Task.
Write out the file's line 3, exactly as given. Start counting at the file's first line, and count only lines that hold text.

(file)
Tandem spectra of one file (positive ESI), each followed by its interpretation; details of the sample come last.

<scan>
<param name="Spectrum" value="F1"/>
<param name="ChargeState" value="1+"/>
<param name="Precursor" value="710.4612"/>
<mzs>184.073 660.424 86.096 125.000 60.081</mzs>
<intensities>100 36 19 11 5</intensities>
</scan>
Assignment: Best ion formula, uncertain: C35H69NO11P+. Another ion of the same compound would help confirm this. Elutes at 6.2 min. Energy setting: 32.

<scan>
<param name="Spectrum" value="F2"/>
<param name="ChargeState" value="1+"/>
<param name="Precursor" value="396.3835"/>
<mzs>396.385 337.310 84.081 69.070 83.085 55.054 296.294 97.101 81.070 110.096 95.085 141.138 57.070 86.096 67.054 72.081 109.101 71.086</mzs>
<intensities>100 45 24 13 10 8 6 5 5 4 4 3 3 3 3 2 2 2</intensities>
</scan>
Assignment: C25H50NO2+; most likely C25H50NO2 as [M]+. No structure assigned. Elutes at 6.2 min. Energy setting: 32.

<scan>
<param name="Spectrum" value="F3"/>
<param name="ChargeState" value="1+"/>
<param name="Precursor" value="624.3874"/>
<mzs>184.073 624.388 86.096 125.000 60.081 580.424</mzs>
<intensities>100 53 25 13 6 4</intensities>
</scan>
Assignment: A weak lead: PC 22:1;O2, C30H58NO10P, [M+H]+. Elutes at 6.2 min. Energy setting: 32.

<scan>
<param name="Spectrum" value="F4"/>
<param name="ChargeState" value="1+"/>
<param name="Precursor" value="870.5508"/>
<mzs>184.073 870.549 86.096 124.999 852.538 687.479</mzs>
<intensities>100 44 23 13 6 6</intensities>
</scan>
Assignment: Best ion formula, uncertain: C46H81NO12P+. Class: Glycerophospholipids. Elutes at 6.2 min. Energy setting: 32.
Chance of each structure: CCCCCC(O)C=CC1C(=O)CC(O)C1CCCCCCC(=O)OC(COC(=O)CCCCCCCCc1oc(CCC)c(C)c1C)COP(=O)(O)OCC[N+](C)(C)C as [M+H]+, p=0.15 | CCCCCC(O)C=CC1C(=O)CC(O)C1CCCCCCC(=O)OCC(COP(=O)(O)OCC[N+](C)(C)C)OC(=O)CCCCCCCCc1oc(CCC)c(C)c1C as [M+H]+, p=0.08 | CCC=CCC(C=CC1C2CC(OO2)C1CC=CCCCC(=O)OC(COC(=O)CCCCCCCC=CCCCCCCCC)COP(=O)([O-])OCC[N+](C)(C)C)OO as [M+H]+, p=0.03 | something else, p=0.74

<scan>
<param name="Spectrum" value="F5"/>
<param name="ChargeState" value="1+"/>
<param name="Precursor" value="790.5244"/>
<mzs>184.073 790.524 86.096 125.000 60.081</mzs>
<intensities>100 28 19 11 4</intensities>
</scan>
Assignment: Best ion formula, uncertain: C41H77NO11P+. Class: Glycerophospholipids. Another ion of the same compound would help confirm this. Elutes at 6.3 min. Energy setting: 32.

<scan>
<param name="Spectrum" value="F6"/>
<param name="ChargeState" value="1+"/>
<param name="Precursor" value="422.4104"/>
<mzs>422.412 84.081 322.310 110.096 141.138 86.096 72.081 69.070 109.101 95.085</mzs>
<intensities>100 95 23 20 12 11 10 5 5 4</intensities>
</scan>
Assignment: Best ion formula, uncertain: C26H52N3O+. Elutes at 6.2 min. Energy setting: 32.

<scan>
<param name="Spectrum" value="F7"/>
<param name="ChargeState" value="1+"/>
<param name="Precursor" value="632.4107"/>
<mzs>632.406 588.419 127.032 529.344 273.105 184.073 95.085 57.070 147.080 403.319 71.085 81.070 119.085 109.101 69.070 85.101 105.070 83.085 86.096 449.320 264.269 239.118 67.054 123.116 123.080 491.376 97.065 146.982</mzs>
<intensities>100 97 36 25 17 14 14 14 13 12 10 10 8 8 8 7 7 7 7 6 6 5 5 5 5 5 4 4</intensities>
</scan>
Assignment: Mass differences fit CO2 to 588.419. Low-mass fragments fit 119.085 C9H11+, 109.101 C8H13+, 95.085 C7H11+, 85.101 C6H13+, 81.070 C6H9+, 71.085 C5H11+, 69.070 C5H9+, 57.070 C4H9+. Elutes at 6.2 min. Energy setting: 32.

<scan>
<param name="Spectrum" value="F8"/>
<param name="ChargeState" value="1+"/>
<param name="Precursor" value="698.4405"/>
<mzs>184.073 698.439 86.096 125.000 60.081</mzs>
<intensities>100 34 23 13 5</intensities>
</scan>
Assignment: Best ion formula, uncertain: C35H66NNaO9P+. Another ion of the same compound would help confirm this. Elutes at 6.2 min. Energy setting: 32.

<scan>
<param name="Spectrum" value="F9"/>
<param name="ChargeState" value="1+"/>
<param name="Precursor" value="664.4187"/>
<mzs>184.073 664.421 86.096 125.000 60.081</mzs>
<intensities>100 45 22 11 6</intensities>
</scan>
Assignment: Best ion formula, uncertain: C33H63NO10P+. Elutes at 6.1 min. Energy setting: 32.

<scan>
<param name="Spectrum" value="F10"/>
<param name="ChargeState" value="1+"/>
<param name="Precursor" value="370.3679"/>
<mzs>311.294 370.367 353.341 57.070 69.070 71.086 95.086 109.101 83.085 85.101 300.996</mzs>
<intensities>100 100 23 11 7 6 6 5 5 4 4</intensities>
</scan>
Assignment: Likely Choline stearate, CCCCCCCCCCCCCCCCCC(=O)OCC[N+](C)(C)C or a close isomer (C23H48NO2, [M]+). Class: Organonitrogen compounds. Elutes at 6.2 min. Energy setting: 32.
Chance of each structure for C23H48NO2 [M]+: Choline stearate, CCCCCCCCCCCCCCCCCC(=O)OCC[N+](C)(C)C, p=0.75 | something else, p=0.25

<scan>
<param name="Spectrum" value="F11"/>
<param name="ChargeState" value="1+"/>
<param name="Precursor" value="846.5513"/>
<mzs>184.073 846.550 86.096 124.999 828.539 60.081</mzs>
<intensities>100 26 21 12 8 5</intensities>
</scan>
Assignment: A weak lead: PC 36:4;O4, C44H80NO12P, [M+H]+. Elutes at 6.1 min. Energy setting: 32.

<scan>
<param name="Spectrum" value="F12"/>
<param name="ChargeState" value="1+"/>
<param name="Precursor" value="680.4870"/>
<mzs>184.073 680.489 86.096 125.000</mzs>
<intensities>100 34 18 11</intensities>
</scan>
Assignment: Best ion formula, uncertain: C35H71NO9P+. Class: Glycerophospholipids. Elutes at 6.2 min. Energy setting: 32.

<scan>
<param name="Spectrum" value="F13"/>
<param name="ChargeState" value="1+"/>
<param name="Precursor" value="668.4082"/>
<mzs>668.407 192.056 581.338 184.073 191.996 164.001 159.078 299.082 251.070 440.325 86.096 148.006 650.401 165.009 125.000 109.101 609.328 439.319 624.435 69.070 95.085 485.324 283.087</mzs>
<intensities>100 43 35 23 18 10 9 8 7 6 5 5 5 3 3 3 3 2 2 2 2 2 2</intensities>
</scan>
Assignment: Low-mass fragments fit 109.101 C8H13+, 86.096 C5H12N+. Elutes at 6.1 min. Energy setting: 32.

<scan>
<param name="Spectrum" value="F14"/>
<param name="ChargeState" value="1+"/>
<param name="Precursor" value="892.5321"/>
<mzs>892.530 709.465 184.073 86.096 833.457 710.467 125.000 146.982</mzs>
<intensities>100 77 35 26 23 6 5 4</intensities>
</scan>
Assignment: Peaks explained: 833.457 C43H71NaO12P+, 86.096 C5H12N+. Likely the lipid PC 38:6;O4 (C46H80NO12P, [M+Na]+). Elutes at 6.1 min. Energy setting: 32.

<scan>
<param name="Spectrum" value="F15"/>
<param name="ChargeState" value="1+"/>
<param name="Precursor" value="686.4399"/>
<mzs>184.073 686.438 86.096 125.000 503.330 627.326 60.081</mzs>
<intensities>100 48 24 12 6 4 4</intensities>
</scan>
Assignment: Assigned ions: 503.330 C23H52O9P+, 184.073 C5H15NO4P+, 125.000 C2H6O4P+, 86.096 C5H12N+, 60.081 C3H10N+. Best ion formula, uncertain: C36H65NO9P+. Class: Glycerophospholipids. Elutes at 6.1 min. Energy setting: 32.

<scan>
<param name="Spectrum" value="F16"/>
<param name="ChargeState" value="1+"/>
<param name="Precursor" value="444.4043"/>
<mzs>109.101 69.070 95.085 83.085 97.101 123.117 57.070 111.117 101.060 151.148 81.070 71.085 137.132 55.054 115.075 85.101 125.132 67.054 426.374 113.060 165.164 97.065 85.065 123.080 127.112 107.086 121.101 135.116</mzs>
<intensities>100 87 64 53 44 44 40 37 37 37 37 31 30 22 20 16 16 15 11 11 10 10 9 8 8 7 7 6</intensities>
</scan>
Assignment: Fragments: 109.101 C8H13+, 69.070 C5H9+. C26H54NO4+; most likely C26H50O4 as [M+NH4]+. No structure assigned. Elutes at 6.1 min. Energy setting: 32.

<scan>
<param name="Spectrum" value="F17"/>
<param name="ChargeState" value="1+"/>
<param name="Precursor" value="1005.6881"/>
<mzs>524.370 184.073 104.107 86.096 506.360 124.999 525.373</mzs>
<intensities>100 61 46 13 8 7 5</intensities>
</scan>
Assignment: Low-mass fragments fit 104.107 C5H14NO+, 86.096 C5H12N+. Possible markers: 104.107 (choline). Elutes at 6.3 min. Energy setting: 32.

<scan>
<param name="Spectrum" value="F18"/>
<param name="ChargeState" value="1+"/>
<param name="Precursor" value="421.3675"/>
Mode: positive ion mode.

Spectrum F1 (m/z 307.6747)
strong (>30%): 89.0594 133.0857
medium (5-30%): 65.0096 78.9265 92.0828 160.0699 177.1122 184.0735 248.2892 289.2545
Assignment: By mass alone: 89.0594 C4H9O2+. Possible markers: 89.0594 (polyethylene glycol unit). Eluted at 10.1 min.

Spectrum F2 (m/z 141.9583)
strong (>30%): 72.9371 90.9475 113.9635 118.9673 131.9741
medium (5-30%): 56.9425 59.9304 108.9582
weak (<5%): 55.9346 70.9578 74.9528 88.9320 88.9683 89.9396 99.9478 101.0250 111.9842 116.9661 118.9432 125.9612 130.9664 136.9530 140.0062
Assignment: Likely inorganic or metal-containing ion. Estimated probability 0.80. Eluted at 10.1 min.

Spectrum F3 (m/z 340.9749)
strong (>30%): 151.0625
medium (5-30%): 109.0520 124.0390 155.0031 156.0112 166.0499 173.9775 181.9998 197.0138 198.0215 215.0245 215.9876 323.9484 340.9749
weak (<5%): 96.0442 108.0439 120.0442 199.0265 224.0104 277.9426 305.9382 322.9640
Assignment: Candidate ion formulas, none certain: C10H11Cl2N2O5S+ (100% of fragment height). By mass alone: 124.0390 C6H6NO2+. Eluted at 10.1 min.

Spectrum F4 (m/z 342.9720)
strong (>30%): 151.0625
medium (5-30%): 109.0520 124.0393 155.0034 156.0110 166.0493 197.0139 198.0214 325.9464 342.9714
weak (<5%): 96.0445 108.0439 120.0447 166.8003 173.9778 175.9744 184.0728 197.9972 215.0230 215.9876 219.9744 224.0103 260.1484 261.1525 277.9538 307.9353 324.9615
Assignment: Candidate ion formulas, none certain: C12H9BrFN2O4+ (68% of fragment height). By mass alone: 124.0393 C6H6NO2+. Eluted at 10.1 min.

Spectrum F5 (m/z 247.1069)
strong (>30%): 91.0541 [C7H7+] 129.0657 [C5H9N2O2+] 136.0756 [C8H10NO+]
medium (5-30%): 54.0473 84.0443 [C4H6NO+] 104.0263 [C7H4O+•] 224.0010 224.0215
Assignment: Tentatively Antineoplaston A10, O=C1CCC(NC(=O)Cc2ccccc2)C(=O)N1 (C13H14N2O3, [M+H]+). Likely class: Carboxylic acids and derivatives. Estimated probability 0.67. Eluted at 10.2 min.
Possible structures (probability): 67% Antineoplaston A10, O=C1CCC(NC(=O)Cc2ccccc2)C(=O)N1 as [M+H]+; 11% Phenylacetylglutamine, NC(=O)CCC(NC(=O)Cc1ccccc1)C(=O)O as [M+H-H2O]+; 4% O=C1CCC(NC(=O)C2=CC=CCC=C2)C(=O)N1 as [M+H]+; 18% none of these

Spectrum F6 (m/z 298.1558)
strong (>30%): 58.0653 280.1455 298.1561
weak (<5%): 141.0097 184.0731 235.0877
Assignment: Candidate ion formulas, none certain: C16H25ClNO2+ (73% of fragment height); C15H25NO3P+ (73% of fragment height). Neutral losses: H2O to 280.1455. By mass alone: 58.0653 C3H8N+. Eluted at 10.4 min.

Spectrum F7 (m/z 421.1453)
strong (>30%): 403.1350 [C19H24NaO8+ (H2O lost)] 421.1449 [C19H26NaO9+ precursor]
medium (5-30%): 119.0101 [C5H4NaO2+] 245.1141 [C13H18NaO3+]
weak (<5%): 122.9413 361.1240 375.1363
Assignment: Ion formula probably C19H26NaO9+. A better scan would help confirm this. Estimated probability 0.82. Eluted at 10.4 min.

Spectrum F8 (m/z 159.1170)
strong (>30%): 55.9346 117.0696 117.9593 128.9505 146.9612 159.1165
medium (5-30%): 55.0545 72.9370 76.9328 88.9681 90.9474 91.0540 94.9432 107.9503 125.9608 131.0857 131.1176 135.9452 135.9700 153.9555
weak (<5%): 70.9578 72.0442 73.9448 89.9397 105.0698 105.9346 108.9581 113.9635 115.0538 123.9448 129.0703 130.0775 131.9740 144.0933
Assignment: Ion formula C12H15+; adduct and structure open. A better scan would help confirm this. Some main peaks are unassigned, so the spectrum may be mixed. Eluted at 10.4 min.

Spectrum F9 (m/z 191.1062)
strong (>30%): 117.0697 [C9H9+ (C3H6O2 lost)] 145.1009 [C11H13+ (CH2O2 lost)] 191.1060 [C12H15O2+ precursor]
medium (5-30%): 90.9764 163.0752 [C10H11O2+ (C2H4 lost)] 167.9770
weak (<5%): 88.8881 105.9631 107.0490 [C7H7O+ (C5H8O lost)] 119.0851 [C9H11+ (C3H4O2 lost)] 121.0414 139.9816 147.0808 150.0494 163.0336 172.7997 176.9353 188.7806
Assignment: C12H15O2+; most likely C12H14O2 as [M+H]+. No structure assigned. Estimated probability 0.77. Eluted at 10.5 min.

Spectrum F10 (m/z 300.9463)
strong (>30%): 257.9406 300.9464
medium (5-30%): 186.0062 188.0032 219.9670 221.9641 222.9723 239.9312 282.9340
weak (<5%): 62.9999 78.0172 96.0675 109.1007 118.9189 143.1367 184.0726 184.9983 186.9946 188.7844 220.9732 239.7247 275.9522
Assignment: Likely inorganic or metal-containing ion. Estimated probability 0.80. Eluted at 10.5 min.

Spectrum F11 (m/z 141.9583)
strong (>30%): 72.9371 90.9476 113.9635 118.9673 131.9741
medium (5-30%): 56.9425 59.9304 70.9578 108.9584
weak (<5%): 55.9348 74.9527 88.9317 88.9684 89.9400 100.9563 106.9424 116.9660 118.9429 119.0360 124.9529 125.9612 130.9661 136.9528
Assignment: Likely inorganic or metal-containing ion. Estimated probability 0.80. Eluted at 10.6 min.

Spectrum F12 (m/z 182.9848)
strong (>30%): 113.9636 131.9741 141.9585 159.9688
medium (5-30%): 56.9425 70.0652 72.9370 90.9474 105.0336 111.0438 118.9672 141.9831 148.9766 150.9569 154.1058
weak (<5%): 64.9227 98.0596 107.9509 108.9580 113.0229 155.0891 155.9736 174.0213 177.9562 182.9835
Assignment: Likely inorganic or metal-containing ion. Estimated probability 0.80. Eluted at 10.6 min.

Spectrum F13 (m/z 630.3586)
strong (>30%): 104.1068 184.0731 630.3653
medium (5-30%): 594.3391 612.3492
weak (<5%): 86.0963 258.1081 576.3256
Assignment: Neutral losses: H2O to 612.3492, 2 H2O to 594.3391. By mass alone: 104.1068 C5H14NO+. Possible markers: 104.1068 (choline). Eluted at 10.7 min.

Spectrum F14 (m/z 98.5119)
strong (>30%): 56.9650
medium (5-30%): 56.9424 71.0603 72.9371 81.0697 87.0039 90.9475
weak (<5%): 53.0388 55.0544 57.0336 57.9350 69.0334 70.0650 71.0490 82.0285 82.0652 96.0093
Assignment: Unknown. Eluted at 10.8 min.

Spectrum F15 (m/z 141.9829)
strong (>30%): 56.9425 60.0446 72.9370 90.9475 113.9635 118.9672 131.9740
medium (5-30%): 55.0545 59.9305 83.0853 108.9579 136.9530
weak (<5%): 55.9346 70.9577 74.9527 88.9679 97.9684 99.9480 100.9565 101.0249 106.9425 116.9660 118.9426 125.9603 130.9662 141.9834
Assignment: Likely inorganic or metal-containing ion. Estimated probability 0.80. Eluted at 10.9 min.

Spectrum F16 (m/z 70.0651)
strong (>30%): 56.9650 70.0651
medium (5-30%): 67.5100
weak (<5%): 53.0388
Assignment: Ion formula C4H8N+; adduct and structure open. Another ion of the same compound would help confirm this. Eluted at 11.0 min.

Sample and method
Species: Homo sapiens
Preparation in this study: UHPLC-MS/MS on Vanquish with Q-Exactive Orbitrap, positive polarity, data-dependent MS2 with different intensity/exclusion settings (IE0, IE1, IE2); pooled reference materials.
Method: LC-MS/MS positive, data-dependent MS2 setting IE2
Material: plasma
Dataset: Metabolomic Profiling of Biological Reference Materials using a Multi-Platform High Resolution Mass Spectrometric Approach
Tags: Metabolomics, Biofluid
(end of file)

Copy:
<param name="Spectrum" value="F1"/>